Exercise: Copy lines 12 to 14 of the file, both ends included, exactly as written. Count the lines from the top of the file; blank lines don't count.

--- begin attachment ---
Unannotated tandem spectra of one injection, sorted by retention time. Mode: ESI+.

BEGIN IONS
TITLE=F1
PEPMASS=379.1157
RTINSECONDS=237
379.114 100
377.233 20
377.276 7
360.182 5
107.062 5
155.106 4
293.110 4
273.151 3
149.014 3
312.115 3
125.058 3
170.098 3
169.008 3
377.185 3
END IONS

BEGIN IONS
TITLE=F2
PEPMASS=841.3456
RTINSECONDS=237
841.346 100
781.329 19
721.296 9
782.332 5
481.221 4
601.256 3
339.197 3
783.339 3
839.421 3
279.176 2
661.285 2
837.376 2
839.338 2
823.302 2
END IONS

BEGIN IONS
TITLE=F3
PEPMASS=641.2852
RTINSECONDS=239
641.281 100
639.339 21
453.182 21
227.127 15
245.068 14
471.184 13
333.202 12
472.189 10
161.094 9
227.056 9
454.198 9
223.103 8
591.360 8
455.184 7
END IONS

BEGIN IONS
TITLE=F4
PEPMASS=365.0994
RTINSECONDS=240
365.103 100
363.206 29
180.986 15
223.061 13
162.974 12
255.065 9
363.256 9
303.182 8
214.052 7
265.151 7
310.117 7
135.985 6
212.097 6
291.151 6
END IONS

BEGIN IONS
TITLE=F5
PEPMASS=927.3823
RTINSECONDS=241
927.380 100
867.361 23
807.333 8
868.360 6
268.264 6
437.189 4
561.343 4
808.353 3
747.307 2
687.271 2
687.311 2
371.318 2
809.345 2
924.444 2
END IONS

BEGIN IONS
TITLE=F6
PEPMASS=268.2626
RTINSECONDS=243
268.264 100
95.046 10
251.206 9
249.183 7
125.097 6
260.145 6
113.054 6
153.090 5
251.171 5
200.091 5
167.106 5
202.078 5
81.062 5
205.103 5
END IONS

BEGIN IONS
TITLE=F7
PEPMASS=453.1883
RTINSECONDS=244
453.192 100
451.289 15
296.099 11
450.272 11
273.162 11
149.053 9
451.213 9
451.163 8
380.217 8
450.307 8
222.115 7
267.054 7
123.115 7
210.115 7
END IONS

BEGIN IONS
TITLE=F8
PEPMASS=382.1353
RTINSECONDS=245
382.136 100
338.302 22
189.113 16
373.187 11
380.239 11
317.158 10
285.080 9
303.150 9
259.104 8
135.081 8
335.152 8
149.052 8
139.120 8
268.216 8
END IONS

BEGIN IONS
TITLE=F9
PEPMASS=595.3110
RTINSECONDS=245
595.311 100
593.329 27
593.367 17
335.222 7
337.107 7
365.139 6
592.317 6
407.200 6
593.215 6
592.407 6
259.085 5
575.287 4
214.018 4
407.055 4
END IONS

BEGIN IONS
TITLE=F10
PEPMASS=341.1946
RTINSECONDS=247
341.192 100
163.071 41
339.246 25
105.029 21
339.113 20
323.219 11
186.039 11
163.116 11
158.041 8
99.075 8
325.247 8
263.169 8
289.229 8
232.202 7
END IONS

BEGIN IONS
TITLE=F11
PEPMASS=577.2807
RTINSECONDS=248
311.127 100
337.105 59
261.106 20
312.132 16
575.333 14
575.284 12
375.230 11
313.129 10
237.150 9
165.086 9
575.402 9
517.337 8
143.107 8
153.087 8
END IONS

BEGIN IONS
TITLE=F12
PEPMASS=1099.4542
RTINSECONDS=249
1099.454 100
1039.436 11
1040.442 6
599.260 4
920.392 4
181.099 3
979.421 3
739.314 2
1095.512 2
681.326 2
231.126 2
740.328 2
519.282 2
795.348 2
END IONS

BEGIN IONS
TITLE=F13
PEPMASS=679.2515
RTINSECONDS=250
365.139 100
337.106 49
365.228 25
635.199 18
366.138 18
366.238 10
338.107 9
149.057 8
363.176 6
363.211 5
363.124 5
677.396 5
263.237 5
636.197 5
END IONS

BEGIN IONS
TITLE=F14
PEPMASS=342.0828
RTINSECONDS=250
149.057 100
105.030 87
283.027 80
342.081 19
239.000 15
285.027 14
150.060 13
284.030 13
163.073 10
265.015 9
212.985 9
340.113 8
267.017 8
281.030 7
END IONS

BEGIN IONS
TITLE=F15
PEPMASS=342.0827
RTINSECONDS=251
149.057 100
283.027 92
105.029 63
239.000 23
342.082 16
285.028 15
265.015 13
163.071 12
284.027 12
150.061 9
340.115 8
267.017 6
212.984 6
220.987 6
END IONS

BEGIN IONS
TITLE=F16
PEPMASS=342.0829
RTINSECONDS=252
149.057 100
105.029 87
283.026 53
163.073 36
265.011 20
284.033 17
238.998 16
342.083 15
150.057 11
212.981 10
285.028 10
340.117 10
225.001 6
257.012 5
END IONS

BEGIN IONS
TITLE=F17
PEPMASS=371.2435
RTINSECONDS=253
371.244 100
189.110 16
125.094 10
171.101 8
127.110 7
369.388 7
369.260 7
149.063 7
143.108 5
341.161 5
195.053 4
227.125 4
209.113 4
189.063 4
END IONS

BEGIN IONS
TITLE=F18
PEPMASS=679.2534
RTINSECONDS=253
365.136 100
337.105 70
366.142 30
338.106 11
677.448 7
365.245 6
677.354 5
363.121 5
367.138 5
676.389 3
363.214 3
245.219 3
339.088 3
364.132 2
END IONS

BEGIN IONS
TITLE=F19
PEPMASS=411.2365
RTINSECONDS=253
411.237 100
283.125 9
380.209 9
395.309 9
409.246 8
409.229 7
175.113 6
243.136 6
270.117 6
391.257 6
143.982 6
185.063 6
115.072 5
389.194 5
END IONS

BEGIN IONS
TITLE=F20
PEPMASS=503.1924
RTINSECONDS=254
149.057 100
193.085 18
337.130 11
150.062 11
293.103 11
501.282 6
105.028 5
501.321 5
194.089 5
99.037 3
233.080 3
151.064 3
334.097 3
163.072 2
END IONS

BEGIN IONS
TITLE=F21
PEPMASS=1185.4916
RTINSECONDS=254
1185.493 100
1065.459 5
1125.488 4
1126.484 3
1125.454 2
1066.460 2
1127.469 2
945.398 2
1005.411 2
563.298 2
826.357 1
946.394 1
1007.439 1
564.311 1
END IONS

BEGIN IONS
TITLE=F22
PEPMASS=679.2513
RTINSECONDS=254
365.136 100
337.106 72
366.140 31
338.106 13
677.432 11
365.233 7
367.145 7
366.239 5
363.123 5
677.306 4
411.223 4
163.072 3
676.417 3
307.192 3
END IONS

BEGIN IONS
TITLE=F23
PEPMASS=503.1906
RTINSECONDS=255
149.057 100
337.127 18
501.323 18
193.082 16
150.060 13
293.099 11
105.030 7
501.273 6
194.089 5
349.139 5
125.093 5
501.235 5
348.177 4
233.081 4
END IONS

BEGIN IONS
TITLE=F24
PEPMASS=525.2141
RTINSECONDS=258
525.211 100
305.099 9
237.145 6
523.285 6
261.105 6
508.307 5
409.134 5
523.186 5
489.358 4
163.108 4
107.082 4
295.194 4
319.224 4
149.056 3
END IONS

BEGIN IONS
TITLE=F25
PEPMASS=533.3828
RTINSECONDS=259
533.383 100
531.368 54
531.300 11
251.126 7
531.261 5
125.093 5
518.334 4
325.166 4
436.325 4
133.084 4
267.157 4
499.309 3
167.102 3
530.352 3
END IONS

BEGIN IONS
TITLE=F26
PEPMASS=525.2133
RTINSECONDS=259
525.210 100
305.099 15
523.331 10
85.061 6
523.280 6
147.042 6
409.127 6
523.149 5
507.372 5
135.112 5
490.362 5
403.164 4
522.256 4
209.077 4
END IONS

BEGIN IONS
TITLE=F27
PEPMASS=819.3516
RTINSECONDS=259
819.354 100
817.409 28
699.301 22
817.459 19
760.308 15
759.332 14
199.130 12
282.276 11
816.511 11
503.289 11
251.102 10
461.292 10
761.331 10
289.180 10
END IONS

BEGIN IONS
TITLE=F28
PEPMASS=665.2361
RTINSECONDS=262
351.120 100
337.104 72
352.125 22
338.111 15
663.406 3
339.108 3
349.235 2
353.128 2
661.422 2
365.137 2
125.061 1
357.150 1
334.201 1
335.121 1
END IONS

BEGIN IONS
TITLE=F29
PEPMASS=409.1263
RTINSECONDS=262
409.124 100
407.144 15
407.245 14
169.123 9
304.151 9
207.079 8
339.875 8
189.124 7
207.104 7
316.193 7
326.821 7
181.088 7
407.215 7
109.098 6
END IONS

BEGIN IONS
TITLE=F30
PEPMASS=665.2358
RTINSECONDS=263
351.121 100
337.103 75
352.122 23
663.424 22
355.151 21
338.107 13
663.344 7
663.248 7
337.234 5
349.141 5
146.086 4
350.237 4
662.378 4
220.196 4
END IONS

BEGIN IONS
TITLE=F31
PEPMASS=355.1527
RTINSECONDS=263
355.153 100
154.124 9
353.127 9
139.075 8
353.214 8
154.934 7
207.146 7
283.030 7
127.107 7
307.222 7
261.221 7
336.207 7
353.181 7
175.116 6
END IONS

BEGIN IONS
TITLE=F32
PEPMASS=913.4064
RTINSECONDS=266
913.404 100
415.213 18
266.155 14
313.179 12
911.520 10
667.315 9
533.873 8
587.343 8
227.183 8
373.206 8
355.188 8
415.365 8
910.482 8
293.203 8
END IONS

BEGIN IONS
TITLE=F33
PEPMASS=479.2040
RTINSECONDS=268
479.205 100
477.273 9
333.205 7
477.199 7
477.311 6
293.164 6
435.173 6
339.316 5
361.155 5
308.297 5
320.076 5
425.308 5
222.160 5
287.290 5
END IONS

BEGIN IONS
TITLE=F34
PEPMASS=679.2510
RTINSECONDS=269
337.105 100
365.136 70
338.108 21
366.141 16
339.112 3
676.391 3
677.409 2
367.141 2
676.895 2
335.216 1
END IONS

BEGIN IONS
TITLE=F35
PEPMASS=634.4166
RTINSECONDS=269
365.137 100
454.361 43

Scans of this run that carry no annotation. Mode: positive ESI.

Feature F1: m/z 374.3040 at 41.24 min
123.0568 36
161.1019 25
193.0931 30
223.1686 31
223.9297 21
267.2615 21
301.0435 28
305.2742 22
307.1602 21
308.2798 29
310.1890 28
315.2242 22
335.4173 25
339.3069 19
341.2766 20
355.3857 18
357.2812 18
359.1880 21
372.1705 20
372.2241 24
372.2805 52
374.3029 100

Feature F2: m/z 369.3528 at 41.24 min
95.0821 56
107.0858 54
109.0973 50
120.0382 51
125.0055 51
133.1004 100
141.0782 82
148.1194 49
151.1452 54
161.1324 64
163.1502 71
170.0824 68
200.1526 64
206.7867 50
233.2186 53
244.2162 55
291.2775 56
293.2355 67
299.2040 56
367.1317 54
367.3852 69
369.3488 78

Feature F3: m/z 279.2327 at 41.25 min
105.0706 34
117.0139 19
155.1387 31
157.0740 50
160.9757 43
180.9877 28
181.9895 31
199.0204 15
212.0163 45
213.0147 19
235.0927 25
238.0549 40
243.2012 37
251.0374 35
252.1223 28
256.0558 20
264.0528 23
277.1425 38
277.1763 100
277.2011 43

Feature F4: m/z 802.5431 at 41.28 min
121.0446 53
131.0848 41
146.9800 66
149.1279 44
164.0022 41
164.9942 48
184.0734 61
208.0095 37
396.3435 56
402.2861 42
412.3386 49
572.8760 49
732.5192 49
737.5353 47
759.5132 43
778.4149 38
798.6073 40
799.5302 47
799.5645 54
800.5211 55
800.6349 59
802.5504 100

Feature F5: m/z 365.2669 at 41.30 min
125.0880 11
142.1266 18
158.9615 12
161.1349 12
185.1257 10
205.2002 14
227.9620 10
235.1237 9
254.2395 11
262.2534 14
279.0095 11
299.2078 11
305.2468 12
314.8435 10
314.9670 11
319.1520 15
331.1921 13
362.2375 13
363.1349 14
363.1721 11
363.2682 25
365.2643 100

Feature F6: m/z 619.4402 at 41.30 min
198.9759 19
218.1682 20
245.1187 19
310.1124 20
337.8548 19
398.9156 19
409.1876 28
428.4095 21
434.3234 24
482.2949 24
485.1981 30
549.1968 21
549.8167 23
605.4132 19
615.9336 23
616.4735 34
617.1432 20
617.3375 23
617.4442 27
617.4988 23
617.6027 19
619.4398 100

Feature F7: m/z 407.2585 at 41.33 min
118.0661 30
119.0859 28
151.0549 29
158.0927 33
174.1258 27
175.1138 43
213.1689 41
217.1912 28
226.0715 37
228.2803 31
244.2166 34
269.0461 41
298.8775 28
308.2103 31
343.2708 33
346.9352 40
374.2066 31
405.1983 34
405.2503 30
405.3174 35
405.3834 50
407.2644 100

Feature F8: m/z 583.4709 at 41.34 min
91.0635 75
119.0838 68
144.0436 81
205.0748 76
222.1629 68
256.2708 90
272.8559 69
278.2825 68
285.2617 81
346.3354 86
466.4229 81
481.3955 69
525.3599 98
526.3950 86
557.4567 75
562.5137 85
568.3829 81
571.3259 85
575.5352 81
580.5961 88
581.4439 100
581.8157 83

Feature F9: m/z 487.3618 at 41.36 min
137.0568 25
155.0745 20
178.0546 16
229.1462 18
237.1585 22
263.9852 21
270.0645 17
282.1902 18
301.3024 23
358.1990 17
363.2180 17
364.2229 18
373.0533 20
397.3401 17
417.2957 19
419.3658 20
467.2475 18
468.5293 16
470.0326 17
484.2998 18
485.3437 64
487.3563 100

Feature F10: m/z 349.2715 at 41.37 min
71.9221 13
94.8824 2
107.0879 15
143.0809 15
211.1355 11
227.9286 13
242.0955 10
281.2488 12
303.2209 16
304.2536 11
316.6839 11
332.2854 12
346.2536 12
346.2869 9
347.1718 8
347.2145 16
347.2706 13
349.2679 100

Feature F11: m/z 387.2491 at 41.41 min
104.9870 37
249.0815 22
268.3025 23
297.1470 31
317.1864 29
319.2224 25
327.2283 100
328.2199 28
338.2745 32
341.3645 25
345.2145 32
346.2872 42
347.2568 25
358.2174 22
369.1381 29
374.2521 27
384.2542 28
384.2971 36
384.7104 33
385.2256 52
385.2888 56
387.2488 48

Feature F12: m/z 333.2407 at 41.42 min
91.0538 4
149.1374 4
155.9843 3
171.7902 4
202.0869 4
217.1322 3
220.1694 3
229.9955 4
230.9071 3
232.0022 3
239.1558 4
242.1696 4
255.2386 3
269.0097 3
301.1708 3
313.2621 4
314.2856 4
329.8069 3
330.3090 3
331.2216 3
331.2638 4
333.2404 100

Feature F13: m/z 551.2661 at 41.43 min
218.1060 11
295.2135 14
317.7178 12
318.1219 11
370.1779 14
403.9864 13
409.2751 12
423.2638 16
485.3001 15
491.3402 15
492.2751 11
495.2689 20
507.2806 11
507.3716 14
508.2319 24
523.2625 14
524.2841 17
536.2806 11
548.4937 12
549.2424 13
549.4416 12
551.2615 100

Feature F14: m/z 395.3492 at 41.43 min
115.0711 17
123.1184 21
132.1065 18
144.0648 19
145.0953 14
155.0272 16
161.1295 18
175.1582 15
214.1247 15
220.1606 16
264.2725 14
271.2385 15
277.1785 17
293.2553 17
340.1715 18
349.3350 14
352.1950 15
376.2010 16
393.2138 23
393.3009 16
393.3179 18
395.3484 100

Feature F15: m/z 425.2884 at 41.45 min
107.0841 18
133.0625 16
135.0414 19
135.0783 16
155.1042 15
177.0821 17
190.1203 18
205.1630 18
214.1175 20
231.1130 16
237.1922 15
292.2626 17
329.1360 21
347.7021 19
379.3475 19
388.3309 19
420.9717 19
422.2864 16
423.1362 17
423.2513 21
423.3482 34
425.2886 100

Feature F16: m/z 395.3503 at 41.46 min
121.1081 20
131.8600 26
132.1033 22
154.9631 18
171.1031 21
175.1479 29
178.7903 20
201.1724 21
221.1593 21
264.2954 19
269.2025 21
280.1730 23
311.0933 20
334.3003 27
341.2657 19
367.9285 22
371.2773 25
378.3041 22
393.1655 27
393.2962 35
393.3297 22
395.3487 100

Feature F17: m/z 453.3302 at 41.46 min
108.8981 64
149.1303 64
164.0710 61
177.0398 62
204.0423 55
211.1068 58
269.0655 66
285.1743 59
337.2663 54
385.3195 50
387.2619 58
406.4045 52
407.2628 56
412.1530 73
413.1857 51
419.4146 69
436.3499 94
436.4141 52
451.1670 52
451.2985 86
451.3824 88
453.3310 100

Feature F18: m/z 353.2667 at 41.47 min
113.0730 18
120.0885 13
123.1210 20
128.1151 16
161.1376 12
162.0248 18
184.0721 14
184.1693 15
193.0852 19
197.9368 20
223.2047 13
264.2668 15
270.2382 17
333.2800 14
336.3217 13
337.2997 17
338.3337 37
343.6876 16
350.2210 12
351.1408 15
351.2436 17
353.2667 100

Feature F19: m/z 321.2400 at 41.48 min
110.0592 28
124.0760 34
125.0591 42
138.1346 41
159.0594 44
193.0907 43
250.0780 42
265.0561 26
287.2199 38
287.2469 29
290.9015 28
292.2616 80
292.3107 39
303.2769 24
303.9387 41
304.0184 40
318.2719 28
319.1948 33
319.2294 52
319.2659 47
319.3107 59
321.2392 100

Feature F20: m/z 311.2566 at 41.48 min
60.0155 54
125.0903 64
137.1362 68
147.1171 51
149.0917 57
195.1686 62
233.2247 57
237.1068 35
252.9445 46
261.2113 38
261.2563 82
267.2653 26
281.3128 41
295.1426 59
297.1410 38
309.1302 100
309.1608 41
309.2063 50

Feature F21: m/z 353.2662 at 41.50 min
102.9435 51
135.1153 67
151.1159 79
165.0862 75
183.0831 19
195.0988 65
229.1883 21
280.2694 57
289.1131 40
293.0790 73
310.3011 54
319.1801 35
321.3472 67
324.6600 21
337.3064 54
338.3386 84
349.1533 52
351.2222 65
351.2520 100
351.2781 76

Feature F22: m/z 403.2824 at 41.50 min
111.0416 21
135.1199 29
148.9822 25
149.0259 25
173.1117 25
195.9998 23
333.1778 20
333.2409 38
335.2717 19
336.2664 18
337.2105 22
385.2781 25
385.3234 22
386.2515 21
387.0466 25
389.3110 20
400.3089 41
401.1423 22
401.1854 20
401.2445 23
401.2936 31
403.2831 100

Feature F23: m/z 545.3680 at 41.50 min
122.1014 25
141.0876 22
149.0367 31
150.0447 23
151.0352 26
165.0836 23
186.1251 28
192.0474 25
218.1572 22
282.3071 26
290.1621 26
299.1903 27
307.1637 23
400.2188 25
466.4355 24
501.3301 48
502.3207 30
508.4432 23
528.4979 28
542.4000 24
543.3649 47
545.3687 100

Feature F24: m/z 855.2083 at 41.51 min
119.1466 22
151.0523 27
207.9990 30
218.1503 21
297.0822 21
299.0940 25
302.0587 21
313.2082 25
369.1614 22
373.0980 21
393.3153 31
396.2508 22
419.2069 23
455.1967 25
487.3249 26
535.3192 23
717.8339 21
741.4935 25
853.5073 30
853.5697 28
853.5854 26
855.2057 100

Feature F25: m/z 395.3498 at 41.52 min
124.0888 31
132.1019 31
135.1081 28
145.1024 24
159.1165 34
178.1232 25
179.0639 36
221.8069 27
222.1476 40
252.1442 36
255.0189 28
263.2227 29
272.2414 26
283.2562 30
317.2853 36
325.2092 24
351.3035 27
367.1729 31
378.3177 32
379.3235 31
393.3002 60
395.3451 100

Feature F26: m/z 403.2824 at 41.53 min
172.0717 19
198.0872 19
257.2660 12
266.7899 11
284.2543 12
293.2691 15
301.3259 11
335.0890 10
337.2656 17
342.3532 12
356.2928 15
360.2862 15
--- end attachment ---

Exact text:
293.110 4
273.151 3
149.014 3